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From public protests downtown to the SW 29th street corridor of Hispanic-owned businesses and to the west side, Oklahoma City was a part of the nationwide strike Thursday called “Day without Immigrants.”

The strike was an organic social media development to show by their absence the many ways in which immigrants contribute to our daily lives.

Protest downtown

A group of about 20 demonstrators took their position on the Myriad Gardens corner of the intersection of W. Sheridan and N. Robinson downtown about 5:00.

They held signs that said “Stop the hate,” “We came to live the American dream” and “We are people, not contraband.”

The group chanted “Si, se puede,” meaning “Yes, we can!” They also chanted “Stop the hate!”

Anna Loarca was there with her daughter to join the demonstration. She said that she and her daughter were born in the U.S. and were demonstrating for all immigrants to have fair treatment.

“I do agree that we should have a wall,” said Loarca. “But they should work with the people who are here to keep families from being separated.”

Alfredo who goes by “Freddy” would not give his last name in case there might be repercussions to the demonstration.

He said he was born in Texas and grew up in Oklahoma City. He is a student at Oklahoma City Community College on the southwest side of the city.

Freddy said the group was exercising their right to free speech and assembly.

“It’s all about coming together. It’s all about being down for the people and being down for the cause,” he said. “Without any voices, we’re just going to be silenced. This is a start.”

SW 29th Street

“There were only about three shops that I know of along SW 29th street that stayed open today,” said Ramiro Vasquez. He is the owner of La Oaxaqueña, a popular bakery and restaurant at 741 SW 29th Street in Oklahoma City. He talked with Free Press by phone at the end of the day.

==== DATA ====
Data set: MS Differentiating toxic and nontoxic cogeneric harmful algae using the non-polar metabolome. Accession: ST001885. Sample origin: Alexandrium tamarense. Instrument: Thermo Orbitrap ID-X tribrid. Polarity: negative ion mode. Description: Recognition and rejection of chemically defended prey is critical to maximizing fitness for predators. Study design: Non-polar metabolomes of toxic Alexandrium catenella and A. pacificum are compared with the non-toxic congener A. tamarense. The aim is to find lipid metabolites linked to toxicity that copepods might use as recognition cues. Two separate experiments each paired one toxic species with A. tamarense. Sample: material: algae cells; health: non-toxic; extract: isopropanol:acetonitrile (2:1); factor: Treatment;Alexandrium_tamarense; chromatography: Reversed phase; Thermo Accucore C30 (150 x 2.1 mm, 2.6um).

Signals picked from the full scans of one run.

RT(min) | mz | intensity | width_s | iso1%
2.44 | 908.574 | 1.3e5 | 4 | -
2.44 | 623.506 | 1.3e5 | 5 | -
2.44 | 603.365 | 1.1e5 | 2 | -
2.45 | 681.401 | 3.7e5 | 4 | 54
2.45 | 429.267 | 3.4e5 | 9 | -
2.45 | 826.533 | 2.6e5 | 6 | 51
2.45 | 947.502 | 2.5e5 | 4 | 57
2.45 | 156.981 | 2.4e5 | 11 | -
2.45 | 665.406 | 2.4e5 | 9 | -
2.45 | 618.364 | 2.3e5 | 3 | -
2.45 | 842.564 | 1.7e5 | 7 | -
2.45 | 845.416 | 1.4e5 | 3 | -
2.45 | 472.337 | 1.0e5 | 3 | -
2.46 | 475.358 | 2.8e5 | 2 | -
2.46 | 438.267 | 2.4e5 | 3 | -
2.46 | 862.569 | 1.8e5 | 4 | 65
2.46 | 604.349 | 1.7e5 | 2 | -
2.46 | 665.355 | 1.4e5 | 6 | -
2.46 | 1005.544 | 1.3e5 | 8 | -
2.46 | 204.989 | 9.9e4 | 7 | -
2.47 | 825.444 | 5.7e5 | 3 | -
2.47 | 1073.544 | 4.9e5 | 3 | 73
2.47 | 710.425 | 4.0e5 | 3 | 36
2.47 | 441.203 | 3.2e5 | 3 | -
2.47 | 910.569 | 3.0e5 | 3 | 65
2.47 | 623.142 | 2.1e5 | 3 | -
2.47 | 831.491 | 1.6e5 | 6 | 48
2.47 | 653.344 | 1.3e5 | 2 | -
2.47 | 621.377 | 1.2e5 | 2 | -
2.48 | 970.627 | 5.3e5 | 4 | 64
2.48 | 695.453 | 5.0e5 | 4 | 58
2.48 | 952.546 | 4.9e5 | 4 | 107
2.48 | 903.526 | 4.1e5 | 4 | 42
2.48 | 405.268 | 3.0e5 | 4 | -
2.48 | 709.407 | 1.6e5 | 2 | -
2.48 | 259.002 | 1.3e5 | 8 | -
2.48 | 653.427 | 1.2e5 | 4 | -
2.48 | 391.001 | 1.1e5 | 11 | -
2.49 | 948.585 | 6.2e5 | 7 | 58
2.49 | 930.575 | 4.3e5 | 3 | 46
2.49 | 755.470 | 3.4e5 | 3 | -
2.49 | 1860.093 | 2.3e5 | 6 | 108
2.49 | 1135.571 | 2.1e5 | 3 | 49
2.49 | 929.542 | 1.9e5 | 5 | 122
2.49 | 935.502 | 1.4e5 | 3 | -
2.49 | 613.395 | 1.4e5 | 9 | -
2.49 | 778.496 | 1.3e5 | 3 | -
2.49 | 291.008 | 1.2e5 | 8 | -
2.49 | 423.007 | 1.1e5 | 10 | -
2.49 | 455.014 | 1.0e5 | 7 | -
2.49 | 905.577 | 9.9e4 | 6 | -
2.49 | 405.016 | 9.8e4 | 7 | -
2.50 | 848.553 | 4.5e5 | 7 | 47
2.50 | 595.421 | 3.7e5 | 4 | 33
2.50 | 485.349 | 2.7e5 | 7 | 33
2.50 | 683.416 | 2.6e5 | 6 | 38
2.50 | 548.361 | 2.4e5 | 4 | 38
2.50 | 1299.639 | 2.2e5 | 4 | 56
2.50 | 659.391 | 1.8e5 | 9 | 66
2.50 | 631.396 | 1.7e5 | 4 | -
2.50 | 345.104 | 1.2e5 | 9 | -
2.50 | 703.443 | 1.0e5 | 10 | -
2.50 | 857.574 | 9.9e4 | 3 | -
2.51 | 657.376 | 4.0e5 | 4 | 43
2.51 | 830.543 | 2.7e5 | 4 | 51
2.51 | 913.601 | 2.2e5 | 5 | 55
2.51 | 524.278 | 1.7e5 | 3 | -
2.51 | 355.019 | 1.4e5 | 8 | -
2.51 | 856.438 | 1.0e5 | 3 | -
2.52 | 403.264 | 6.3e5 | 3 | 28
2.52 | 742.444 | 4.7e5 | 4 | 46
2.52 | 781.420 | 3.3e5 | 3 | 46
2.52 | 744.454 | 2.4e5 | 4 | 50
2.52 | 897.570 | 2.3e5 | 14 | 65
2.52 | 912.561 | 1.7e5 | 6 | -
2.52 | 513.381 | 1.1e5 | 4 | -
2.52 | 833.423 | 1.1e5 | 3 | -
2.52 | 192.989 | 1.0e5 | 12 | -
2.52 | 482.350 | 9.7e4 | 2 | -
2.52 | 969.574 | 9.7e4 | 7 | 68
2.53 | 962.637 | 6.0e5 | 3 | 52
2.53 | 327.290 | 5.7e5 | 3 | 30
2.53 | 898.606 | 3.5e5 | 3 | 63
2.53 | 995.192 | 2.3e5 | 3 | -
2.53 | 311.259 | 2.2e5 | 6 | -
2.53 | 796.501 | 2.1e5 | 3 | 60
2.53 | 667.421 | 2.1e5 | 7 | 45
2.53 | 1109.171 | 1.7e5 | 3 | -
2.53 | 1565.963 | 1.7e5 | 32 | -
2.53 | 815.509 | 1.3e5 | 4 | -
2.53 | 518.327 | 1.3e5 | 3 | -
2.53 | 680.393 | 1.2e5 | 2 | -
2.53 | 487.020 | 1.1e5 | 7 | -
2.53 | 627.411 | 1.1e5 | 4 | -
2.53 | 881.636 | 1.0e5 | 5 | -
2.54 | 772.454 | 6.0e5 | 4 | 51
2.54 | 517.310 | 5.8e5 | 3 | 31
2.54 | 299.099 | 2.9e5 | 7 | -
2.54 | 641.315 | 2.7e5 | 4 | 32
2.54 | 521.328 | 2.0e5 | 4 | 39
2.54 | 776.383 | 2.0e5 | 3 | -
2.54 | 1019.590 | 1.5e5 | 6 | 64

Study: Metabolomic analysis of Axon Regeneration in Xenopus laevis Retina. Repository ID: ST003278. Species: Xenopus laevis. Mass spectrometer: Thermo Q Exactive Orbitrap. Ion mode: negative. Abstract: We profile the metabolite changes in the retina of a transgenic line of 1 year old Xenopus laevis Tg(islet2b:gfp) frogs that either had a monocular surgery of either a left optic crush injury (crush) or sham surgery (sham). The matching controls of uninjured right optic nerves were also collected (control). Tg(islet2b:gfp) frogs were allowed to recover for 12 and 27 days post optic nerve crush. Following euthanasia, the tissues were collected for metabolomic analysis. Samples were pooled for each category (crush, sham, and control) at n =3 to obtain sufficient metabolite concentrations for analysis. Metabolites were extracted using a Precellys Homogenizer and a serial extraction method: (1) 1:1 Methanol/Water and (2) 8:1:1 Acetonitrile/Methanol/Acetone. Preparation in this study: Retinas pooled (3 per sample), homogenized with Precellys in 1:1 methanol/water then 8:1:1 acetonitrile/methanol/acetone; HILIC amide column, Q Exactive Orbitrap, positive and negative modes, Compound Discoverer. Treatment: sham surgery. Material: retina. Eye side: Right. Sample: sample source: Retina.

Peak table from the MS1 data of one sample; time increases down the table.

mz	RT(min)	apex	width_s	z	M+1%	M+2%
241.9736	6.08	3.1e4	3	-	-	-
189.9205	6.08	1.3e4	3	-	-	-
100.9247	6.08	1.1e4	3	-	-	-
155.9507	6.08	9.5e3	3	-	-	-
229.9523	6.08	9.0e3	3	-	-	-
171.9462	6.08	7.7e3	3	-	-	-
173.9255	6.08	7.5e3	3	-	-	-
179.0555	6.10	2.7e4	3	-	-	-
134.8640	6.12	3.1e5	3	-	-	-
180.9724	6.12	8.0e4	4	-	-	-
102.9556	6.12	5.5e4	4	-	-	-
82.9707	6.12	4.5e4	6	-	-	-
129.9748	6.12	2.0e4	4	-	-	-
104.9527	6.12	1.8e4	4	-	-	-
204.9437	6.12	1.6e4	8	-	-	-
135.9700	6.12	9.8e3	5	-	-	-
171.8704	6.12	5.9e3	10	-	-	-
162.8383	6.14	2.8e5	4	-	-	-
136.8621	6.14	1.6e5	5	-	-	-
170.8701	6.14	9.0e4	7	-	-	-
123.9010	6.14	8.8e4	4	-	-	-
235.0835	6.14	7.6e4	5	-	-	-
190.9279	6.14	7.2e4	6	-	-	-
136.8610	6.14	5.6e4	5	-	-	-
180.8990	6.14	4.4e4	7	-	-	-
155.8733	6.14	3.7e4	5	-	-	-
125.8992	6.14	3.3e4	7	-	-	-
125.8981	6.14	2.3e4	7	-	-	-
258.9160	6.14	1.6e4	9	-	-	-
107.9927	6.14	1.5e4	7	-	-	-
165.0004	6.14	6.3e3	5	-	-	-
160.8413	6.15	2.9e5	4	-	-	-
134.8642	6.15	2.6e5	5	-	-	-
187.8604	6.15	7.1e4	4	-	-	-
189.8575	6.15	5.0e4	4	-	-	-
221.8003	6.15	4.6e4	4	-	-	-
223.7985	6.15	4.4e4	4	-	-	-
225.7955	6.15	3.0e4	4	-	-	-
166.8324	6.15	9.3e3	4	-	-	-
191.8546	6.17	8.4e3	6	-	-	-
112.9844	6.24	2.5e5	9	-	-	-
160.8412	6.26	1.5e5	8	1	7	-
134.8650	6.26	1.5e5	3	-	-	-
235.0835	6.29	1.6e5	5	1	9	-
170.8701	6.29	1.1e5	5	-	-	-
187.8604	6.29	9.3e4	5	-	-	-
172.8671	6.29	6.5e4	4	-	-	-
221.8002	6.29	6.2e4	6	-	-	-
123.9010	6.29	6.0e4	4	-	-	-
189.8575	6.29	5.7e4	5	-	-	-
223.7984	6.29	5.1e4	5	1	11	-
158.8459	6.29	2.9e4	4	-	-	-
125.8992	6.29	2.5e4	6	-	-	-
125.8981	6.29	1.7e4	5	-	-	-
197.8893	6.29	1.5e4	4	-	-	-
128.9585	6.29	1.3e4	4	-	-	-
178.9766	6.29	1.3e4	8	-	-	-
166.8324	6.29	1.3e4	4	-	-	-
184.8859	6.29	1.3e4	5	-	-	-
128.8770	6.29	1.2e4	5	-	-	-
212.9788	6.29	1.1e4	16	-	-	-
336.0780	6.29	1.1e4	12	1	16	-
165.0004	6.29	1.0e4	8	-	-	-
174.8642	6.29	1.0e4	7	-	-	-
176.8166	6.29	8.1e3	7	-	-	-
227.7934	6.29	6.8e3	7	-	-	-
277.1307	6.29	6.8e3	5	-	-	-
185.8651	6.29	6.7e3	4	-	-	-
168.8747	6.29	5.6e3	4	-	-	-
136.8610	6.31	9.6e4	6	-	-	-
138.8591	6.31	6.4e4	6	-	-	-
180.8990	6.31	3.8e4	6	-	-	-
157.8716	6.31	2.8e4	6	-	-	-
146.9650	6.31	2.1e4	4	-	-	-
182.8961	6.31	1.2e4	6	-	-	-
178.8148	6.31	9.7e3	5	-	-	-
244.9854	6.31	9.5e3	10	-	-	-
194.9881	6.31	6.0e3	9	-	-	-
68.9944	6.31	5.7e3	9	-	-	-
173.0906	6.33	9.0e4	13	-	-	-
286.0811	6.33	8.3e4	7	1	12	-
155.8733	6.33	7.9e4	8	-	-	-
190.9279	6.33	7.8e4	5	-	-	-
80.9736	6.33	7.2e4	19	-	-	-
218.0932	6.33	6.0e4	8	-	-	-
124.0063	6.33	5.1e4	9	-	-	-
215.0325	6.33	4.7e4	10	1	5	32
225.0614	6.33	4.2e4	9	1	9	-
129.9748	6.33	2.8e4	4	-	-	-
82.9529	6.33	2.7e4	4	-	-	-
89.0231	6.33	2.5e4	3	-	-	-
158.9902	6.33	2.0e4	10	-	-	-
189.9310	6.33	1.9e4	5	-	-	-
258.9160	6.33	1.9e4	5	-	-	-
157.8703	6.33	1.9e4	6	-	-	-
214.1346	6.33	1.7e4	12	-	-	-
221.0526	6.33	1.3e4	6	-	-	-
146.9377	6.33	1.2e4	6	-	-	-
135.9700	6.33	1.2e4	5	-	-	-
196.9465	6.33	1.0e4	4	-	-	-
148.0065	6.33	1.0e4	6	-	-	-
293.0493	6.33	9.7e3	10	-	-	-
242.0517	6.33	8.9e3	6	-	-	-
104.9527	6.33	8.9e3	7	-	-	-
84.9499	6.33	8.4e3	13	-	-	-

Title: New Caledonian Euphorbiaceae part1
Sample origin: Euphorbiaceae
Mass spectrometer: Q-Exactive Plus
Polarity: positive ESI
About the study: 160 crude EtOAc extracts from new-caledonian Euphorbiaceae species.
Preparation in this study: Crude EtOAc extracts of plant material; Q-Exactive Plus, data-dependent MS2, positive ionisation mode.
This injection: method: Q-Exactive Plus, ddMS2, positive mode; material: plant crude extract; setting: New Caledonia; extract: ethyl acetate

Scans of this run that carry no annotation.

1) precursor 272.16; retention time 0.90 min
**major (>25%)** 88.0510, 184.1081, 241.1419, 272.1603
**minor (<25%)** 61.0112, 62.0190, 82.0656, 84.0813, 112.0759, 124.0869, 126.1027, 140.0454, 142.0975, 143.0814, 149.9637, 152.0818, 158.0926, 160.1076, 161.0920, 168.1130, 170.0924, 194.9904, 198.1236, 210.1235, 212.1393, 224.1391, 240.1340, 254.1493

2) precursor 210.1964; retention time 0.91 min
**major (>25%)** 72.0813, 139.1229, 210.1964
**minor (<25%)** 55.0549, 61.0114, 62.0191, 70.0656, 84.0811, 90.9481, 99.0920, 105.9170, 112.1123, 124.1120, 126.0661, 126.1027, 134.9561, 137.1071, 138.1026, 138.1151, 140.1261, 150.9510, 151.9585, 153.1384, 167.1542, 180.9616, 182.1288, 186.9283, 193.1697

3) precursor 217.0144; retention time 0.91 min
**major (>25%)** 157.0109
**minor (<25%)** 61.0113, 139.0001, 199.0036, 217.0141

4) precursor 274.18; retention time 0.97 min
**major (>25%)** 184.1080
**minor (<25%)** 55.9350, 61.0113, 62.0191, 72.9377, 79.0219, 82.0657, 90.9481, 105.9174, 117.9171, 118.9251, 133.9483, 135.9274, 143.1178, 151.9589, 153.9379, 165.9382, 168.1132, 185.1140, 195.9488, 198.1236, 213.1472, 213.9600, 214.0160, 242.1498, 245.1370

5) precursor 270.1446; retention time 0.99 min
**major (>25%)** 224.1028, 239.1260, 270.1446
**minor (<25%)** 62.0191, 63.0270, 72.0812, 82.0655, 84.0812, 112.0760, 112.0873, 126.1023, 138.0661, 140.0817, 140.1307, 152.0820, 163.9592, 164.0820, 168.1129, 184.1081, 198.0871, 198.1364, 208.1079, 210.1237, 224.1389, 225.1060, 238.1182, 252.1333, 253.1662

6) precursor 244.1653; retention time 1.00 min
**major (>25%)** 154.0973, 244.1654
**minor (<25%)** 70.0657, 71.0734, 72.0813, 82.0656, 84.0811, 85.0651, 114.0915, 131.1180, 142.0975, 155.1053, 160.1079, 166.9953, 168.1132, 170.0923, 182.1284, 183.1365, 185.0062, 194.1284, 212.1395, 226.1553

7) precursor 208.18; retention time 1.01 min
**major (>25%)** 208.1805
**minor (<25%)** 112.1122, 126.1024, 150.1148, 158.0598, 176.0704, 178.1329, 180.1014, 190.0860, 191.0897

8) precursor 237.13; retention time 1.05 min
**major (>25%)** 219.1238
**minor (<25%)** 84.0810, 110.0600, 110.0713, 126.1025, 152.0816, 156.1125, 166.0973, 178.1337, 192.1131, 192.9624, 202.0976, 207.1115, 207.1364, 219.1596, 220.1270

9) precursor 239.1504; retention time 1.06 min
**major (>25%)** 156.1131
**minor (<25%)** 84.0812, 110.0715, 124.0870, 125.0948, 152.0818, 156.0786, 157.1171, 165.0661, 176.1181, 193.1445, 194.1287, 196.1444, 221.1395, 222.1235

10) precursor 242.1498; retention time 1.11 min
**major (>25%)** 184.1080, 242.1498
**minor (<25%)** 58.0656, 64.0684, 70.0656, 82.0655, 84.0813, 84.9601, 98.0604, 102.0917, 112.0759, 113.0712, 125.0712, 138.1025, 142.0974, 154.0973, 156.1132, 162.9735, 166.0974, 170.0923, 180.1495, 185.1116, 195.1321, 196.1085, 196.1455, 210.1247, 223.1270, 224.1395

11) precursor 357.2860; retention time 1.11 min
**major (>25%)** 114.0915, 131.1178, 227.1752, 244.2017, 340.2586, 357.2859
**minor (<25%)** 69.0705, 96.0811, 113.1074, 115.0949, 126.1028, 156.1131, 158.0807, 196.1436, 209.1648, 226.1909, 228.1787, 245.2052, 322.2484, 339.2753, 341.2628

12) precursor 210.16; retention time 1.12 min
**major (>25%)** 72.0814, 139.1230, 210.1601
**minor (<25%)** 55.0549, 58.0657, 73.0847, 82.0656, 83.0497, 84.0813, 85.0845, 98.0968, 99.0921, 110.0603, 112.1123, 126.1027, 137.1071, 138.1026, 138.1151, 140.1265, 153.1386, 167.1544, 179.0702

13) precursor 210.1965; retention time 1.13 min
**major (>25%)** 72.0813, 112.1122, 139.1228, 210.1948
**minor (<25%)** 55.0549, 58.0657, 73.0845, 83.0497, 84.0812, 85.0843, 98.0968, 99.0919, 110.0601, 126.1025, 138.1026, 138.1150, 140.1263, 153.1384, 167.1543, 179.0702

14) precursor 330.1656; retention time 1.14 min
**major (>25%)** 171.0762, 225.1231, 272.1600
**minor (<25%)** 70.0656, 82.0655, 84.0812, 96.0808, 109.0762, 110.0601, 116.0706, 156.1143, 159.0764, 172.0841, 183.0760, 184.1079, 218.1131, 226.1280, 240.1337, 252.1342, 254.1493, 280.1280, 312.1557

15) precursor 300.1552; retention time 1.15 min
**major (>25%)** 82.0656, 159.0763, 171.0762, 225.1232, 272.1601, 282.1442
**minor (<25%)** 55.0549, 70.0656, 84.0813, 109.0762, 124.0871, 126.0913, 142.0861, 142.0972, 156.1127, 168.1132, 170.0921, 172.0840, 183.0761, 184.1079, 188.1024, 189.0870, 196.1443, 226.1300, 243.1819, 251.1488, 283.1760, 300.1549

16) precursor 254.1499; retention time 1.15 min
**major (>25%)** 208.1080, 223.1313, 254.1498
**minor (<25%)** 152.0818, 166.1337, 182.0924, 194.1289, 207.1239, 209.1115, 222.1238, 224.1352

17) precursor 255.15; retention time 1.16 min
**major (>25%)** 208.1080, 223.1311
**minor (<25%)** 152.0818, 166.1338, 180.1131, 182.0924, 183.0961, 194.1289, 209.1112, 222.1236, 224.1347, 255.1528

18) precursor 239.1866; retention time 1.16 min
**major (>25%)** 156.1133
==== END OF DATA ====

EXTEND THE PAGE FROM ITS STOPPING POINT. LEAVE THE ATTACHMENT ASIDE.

His restaurant is part of a core of vibrant south side Hispanic owned businesses along SW 29th between S. Shields Boulevard and S. May Avenue.

“I would say that all of the businesses along 29th were closed except for a few that were owned by people who weren’t Latino or were parts of larger chains that would not let them close,” said Vasquez.

Free Press made a quick pass down that corridor at the end of the workday and confirmed what Vasquez said about the participation.

Buy for Less sign, SW 29th Street
Buy for Less sign, SW 29th Street

Even Buy for Less at 2701 S.W. 29th Street near S. May Avenue had signs on its doors explaining that they were closed in solidarity with their employees for the day. Not all Buy for Less stores closed across the city, however.

“People were anxious today to speak out,” said Vasquez.

He said that the weekend before the Highway Patrol had set up two checkpoints at intersections of I-44 and SW 29th and SW 44th streets, “two intersections that Hispanics use regularly to get around on the south side.”

At first, when word started to spread about the checkpoints, Latinos feared that it was ICE – U.S. Immigration and Customs Enforcement – that was manning it. He said correct information went around eventually that it was the Oklahoma Highway Patrol alone and didn’t involve the Oklahoma City Police.

In recent comments to the Oklahoma City Council, OKCPD Chief Bill Citty assured council members that they would cooperate with requests for assistance on immigration actions by the federal government. However, their officers would not initiate any immigration investigations because they want all members of the community to feel free to call the police for assistance without hesitation.

Beyond 29th Street

In west Oklahoma City and Moore, the popular three Supermercado Morelos grocery stores were closed for the day to take part in the strike.

Supermercado Morelos - NW 23rd Street
Chris Garcia reads the sign on the door asking customers to come back in the morning.

Their two stores on the west side of Oklahoma City are far beyond the SW 29th street corridor.

One is near NW 23rd and N. Meridian and the other is almost due north on NW 50th street.

As with other participating stores throughout the city, their signs on the doors explained that they were a part of the strike and reassured shoppers that they would be open at their regular time the next morning.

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